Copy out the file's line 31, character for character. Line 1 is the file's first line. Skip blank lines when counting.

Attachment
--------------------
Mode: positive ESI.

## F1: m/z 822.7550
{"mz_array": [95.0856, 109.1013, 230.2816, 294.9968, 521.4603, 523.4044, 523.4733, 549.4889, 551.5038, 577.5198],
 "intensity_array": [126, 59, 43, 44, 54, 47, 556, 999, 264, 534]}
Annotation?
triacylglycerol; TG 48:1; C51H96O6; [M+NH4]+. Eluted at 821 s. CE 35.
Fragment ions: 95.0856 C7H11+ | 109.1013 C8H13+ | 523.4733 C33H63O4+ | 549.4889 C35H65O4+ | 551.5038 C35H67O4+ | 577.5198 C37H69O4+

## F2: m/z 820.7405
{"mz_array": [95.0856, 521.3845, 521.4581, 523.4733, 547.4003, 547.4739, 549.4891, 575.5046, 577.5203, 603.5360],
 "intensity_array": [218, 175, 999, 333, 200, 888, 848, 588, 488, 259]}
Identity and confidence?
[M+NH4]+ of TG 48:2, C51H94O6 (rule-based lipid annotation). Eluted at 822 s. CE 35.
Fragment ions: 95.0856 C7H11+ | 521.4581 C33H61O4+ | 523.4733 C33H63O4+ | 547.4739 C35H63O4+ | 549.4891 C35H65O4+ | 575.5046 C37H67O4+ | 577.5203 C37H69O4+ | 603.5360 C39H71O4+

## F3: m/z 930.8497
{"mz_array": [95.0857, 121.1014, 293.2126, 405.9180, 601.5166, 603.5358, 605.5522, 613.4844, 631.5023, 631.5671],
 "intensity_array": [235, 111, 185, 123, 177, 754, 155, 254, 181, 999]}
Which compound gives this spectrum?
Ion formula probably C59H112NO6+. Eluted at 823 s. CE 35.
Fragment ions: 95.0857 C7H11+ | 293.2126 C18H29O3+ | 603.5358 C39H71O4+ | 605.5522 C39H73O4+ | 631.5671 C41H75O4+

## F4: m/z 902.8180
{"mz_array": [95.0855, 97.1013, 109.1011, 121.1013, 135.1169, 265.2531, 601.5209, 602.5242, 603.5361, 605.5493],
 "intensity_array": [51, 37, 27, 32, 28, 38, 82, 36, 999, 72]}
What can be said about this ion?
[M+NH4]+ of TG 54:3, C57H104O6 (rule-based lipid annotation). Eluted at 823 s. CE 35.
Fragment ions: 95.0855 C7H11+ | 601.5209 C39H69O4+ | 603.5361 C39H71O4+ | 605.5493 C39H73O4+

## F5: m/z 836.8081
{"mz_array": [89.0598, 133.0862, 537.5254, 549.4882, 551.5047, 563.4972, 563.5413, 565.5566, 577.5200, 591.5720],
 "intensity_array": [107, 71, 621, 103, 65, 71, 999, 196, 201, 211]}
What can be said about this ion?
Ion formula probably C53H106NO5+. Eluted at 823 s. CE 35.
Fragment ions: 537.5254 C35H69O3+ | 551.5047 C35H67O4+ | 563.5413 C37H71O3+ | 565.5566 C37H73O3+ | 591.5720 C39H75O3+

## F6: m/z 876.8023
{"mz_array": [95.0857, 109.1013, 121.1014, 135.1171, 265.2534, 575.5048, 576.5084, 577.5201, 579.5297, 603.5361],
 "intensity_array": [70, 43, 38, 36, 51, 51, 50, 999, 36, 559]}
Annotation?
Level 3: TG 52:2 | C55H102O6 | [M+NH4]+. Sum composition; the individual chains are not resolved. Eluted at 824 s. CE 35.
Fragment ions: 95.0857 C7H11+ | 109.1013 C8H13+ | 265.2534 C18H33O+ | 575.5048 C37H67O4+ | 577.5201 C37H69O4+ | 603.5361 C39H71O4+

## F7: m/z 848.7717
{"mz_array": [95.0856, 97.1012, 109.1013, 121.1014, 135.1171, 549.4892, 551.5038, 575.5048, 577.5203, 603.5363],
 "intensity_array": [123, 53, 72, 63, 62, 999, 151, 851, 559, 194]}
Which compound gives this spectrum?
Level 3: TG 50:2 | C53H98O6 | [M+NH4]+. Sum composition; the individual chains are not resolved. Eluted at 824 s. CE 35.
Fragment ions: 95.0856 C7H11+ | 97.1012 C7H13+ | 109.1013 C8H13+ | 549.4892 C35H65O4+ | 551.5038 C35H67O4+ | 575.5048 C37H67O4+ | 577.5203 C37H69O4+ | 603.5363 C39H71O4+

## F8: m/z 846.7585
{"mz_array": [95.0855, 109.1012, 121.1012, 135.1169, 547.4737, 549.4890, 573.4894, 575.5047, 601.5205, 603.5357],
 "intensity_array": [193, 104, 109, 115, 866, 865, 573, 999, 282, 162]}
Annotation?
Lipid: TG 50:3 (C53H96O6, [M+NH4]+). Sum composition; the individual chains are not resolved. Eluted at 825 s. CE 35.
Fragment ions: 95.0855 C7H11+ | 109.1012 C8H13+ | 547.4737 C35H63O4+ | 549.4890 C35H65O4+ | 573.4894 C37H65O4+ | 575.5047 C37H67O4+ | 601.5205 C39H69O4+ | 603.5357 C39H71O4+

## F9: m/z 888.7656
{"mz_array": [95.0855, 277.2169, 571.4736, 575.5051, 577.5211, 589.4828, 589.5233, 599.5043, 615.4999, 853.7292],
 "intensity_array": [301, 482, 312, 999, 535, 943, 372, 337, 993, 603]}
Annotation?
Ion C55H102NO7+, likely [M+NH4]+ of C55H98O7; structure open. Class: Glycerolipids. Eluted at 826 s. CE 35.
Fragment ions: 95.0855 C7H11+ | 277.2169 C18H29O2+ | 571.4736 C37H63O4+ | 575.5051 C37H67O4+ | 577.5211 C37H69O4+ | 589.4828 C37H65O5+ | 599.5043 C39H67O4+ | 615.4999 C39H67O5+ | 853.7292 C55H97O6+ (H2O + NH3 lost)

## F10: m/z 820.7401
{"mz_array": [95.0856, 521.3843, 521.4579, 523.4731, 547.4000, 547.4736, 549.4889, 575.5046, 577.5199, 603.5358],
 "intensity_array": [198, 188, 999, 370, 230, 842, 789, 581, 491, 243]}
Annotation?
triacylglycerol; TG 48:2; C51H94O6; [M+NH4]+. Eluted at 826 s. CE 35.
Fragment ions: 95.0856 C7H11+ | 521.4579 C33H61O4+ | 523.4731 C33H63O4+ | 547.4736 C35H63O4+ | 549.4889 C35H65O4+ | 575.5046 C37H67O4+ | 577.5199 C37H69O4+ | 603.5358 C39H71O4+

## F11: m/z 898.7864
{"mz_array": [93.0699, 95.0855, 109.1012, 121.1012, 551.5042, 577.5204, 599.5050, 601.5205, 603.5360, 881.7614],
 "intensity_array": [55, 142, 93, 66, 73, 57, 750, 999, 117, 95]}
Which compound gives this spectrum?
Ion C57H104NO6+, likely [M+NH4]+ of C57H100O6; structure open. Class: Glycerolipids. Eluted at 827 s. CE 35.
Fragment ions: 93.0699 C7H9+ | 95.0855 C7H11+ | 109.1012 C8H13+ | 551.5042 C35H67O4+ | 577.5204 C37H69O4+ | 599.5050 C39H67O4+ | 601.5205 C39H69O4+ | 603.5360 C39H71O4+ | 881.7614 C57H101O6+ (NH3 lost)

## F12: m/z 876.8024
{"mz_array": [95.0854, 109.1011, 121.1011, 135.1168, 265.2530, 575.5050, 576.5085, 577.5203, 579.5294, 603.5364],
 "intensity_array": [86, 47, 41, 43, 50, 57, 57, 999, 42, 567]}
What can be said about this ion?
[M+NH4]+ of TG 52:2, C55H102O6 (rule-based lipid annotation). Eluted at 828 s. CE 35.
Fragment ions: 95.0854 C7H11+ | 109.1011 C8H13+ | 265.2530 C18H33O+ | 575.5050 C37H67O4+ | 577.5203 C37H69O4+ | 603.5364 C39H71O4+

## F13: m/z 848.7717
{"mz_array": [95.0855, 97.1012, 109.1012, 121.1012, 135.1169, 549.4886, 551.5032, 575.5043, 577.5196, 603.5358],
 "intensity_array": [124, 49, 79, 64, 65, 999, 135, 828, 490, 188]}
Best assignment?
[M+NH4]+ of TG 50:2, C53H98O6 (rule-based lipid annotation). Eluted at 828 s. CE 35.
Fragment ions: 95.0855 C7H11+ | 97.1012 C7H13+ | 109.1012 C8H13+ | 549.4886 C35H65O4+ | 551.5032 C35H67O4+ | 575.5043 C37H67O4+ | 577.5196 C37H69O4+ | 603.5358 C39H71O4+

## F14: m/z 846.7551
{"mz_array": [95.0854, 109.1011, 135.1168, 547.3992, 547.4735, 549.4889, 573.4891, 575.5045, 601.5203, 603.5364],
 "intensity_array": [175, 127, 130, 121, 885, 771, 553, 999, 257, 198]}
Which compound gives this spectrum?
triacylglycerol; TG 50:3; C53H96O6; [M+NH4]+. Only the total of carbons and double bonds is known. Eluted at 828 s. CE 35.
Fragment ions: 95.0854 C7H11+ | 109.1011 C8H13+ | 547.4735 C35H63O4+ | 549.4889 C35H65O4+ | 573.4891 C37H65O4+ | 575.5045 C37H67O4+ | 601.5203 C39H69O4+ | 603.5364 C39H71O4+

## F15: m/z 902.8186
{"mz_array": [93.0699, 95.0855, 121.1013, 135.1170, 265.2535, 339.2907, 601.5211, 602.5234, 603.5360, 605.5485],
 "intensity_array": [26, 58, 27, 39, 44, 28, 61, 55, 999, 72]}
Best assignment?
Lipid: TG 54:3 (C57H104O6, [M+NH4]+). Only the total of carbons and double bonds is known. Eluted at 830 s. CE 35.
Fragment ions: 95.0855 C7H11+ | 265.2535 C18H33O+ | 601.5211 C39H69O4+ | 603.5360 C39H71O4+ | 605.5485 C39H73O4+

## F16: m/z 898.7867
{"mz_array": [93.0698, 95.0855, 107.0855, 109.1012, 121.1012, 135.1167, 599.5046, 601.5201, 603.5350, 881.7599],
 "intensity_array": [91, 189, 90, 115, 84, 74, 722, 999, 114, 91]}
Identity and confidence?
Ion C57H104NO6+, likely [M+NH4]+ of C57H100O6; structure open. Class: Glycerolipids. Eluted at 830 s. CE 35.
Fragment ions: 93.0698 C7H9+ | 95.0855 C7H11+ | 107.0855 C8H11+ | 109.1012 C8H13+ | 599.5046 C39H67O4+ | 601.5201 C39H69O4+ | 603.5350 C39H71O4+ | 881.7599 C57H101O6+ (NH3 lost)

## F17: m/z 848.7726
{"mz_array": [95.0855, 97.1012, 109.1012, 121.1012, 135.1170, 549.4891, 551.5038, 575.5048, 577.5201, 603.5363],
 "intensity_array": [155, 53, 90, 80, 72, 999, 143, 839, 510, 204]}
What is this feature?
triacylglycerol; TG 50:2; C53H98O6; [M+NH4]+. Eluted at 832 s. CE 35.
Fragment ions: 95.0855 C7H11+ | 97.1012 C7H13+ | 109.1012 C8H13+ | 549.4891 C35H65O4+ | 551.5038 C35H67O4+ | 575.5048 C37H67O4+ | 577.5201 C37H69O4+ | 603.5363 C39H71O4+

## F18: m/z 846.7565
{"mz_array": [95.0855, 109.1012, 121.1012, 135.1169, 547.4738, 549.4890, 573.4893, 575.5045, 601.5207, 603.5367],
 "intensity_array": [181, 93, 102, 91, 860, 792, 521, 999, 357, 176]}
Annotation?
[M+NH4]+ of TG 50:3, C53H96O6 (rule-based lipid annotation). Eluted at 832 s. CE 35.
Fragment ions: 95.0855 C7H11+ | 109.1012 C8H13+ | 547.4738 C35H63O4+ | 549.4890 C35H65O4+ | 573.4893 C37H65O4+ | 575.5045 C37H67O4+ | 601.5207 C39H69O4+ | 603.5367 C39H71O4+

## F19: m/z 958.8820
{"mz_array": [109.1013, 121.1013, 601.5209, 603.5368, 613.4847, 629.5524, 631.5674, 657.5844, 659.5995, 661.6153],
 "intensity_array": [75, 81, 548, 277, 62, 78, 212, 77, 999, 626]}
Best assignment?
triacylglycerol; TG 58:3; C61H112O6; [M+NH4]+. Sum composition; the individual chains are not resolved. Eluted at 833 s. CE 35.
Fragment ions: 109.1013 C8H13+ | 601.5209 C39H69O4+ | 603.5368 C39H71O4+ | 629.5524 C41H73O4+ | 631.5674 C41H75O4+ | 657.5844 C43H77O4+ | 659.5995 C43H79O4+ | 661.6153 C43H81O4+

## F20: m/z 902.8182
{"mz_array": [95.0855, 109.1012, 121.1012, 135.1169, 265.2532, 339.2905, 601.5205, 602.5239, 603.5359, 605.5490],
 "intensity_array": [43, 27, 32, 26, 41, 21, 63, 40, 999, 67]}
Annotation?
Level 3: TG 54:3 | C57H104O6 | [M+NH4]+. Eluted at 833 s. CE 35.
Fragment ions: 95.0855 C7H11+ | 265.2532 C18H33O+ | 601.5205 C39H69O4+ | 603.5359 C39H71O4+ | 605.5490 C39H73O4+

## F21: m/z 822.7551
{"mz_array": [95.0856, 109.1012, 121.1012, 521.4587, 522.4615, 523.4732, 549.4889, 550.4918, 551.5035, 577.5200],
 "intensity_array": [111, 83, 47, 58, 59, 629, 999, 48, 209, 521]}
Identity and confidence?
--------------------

Fragment ions: 537.5254 C35H69O3+ | 551.5047 C35H67O4+ | 563.5413 C37H71O3+ | 565.5566 C37H73O3+ | 591.5720 C39H75O3+